Thursday, September 20, 2007

San Jose Mercury: Cal football: Putting out an APB for the passing game

Through three games, it’s tough to find fault with Cal’s offense. Tough, but not impossible.  The Bears are averaging 40 points per game (3rd in the Pac-10), 6.6 yards per play (2nd) and 230 rushing yards per game (3rd).  Those numbers are fine — more than enough, actually, to handle Tennessee, Colorado State and Louisiana Tech.  But what about the next nine games, the games that really count?  Against Oregon and ASU and USC, and to make a run at the conference title, the Bears will need to add a dimension to their attack: the downfield passing game.  It’s not that they can’t complete the long ball, only that they haven’t. Nor is it a problem now, but it could be later on.  The Bears are 7th in the conference in passing yards per game (205.7) and 7th in yards per pass (6.6), which is one indication that the aerial attack hasn’t hit its stride. Here’s another, and this is what really caught my attention:  Cal’s longest completion to a receiver is 25 yards. TWENTY-FIVE YARDS! For Cal. (Nate Longshore to both DeSean Jackson and Lavelle Hawkins)

The Bears can handle Arizona without hitting its deep passes, but they had better get the long ball game in order before heading to Eugene next weekend. The problem certainly isn’t speed. Cal has plenty of that. And although Jackson has been limited by a sprained thumb, he was able to catch five passes against CSU — it’s just that all of them were short passes. So I asked Jeff Tedford on the Pac-10 coaches conference call if the lack of long balls was the result of:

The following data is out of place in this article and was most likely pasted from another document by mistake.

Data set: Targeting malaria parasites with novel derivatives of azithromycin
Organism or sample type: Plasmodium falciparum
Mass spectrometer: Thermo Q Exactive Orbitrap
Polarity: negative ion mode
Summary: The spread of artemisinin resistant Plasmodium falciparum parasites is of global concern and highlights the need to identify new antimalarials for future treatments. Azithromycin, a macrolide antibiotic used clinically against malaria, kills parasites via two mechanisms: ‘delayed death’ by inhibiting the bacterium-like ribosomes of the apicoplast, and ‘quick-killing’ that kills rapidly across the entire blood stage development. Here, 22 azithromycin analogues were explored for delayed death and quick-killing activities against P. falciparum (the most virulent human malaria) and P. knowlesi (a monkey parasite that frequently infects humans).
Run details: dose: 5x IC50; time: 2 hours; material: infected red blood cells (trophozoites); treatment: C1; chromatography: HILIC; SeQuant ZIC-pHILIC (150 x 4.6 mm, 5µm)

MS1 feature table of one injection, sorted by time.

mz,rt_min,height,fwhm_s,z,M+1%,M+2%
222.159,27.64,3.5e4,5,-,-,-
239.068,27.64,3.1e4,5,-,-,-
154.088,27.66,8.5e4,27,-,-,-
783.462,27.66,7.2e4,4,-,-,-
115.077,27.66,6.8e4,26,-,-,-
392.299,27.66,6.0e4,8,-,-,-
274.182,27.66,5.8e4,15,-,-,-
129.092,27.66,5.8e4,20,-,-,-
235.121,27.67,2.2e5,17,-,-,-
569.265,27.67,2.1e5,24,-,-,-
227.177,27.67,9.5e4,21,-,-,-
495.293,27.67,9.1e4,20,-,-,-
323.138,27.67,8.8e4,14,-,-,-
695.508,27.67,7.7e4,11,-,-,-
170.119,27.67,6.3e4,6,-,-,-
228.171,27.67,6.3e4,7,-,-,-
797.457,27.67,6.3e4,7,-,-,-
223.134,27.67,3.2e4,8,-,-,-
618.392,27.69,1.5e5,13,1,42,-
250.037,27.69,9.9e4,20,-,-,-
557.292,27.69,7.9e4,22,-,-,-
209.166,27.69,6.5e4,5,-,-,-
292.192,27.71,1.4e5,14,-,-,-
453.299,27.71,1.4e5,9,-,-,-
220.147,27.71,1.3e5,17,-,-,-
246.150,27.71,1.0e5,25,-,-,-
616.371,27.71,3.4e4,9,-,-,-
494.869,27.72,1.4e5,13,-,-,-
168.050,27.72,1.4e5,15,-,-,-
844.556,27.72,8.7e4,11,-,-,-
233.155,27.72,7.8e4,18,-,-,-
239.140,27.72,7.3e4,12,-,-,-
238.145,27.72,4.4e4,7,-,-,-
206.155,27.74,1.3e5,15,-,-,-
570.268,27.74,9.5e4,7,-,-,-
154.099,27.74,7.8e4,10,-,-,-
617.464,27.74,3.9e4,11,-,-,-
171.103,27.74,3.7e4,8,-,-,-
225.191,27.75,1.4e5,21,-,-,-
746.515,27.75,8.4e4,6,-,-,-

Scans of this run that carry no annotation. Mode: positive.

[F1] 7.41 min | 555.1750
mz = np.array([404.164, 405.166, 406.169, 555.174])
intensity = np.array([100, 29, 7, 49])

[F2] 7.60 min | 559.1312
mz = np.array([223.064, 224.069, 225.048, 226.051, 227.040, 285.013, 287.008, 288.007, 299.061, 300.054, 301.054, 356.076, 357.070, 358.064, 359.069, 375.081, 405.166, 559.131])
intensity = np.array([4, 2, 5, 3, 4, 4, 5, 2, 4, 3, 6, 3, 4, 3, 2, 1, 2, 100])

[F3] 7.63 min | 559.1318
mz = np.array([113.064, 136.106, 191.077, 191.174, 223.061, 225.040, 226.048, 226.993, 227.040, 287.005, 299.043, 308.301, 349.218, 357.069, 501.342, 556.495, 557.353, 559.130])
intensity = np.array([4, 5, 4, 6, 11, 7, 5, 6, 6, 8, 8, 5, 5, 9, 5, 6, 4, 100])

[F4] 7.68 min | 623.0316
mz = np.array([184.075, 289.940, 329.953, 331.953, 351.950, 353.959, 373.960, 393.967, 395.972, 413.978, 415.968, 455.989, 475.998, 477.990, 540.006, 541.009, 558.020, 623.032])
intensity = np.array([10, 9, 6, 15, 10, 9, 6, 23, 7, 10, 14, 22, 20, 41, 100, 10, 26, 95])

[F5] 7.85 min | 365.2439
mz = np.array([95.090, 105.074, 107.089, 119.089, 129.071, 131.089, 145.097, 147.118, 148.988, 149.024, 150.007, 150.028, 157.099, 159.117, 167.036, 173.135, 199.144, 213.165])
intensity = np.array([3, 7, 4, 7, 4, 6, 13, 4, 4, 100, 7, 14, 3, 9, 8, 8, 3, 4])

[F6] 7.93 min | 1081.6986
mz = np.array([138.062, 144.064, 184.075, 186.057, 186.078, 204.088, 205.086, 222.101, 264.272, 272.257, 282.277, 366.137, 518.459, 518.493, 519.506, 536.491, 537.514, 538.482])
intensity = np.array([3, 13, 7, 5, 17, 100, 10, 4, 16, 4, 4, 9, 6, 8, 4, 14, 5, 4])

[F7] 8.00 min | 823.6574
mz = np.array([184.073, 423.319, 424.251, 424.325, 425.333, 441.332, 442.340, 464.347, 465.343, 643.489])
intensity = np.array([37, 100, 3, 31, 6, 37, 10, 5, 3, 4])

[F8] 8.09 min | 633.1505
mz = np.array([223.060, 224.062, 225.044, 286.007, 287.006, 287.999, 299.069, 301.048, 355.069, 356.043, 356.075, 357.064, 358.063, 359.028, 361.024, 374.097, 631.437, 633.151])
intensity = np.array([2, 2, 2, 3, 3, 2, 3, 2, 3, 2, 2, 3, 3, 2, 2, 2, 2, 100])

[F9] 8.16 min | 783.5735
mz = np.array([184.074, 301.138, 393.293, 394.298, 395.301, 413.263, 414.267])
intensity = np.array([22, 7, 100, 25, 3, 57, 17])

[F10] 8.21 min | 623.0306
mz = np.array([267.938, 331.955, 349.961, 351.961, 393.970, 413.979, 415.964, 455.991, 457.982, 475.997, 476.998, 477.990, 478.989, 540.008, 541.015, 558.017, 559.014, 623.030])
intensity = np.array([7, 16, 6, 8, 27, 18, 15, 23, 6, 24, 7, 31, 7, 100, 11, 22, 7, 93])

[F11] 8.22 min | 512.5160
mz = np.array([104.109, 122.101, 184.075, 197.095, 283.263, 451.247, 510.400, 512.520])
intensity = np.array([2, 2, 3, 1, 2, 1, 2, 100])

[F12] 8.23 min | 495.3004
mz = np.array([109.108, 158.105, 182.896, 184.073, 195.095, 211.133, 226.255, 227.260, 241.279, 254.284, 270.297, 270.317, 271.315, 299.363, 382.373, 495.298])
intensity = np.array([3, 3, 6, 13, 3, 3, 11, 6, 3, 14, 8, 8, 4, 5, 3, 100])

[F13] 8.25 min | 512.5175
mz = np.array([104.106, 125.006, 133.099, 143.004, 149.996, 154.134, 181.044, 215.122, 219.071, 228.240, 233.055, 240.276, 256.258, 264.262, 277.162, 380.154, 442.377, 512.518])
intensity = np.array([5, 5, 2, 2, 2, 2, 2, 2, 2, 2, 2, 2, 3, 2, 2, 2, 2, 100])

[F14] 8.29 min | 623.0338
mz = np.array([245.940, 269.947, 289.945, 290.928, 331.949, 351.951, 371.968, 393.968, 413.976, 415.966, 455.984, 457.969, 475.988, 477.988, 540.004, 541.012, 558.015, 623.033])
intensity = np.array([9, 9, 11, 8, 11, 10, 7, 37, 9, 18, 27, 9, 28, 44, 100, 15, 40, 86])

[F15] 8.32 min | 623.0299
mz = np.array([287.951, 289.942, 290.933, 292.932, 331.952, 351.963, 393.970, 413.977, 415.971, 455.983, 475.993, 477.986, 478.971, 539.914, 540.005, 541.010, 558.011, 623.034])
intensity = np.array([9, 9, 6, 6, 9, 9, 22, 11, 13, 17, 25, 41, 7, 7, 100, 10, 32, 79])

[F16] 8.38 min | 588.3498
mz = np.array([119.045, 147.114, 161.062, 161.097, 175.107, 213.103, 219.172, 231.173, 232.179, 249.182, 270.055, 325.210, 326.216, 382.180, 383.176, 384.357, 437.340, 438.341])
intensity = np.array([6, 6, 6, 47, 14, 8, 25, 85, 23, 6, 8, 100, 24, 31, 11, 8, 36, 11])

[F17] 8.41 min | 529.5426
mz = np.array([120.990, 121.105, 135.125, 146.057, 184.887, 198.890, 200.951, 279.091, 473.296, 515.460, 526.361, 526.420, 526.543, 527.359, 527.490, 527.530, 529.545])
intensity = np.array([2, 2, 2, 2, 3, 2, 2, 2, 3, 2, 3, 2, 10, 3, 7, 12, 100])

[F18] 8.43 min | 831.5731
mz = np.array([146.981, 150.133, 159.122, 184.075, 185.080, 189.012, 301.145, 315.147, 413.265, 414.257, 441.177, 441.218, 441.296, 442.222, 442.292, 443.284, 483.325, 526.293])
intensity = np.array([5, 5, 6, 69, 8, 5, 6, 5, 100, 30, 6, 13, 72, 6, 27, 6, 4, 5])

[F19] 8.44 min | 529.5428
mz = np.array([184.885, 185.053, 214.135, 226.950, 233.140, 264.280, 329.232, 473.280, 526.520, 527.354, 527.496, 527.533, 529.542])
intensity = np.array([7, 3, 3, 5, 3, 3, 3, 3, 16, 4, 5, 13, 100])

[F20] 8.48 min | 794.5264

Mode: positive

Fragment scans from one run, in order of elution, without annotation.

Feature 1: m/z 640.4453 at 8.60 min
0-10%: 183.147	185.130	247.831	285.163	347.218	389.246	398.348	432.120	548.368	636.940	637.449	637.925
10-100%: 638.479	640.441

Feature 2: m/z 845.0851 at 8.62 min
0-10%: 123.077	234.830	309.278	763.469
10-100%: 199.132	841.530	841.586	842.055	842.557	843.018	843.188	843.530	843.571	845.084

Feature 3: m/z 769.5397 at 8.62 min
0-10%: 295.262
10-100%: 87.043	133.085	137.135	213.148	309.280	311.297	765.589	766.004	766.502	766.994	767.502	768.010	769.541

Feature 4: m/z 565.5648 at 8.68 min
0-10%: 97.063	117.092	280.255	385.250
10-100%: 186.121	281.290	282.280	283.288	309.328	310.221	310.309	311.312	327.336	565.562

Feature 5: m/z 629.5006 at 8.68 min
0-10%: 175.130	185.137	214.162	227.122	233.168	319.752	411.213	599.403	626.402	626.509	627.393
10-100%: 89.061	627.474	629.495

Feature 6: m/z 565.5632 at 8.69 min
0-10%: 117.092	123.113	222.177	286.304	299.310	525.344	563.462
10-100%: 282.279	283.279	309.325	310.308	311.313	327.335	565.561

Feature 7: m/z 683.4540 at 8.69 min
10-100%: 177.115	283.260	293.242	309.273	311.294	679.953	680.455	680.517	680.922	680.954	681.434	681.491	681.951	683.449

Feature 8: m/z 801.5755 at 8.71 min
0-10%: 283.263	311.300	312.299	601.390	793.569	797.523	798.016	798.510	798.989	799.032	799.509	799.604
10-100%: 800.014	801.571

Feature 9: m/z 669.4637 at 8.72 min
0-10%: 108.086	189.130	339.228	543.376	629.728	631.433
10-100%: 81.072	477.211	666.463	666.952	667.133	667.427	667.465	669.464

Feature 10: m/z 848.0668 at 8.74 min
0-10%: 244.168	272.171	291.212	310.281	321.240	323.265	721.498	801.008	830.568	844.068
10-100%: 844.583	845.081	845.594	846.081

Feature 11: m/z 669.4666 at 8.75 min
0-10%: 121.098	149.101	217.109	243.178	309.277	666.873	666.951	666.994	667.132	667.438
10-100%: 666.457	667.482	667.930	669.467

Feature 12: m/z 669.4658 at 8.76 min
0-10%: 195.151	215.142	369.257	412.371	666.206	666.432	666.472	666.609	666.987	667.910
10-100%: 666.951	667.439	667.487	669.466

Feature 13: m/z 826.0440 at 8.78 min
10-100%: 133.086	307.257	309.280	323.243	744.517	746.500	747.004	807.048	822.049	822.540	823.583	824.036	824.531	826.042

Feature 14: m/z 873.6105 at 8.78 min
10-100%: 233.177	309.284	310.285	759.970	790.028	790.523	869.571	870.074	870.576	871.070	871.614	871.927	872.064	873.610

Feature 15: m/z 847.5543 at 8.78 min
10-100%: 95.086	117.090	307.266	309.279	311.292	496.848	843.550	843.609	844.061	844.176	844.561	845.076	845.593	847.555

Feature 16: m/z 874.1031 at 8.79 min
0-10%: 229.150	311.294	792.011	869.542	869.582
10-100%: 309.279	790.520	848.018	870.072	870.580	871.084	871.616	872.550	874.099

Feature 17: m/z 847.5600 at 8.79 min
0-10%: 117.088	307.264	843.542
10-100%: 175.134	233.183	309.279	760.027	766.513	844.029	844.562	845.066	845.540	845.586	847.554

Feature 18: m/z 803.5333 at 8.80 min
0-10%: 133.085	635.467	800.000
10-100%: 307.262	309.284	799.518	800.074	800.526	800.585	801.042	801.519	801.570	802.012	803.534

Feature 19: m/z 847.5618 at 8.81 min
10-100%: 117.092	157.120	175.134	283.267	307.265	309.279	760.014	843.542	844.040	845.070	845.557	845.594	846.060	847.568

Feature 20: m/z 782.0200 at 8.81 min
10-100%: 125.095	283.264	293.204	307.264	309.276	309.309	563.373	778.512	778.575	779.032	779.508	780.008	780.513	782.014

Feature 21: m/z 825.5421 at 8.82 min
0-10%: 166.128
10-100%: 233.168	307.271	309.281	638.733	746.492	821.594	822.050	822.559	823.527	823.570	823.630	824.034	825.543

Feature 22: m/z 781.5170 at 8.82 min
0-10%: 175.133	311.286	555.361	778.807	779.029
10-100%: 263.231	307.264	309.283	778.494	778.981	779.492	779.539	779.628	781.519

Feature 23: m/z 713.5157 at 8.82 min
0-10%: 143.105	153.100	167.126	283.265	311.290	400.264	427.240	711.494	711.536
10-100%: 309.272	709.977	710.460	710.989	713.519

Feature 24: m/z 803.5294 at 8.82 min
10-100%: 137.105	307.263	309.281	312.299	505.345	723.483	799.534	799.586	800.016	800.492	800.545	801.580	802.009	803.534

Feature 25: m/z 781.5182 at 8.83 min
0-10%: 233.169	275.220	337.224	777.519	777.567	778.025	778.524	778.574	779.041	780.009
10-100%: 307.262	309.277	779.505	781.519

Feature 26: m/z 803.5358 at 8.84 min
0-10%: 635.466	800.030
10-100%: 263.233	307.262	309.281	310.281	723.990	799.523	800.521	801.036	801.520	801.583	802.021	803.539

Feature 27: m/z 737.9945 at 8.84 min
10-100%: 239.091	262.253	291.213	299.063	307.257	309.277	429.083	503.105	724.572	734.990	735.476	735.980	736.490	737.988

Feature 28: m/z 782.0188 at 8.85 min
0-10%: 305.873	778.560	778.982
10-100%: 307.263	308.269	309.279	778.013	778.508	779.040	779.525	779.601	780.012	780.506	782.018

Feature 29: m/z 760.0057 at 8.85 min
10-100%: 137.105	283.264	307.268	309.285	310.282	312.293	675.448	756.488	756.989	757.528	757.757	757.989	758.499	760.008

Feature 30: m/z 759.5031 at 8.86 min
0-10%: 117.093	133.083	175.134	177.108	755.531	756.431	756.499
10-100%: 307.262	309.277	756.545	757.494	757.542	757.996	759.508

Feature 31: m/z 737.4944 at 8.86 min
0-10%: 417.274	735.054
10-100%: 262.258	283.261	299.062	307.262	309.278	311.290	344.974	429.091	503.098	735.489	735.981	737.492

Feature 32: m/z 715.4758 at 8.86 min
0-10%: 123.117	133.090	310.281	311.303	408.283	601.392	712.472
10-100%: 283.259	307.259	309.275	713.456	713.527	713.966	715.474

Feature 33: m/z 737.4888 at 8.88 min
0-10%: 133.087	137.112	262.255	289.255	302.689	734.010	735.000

1. How defenses were playing Cal (ie: give up the short stuff, prevent the deep stuff), or

2. The plays being called (ie: don’t open your playbook until conference).

“Neither, really,'’ he said. “We’ve had some guys open on deep balls and just haven’t hit the hit deep ball. We’ve thrown plenty of long passes and had guys open and not connected with them yet.  “Not think it’s a function of not throwing deep. It’s just a matter of not hitting them.'’ That’s not a problem for the Bears — yet — but it should be a concern. Longshore has been sharp with the short passes and made sound decisions (only one INT), but his timing/accuracy/touch with the long passes just isn’t there. If the problem persists, it could ripple through the offense. Cal doesn’t have big, strong possession wideouts who excel at catching 6-yard passes in traffic. Jackson, Hawkins and Robert Jordan can do that, but they’re at their best in space, on the move, blazing through seams in the defense.  (Jackson, the best big-play threat in the conference, is averaging just eight yards per catch.) If Cal can’t connect on the deep balls, then the perimeter speed loses some of its effectiveness. And if Cal can’t connect on long balls, then it could also shorten the field and allow defenses to concentrate on stopping the Bears’ prolific running game. Lanes for Justin Forsett could narrow, or close altogether.

And without the need to provide safety help deep in (some) passing situations, defenses could send an extra man at Longshore, who’s not a scrambler.. Like I said, it’s not a problem this week for the Bears, but it could be a problem next week, and for many weeks to come.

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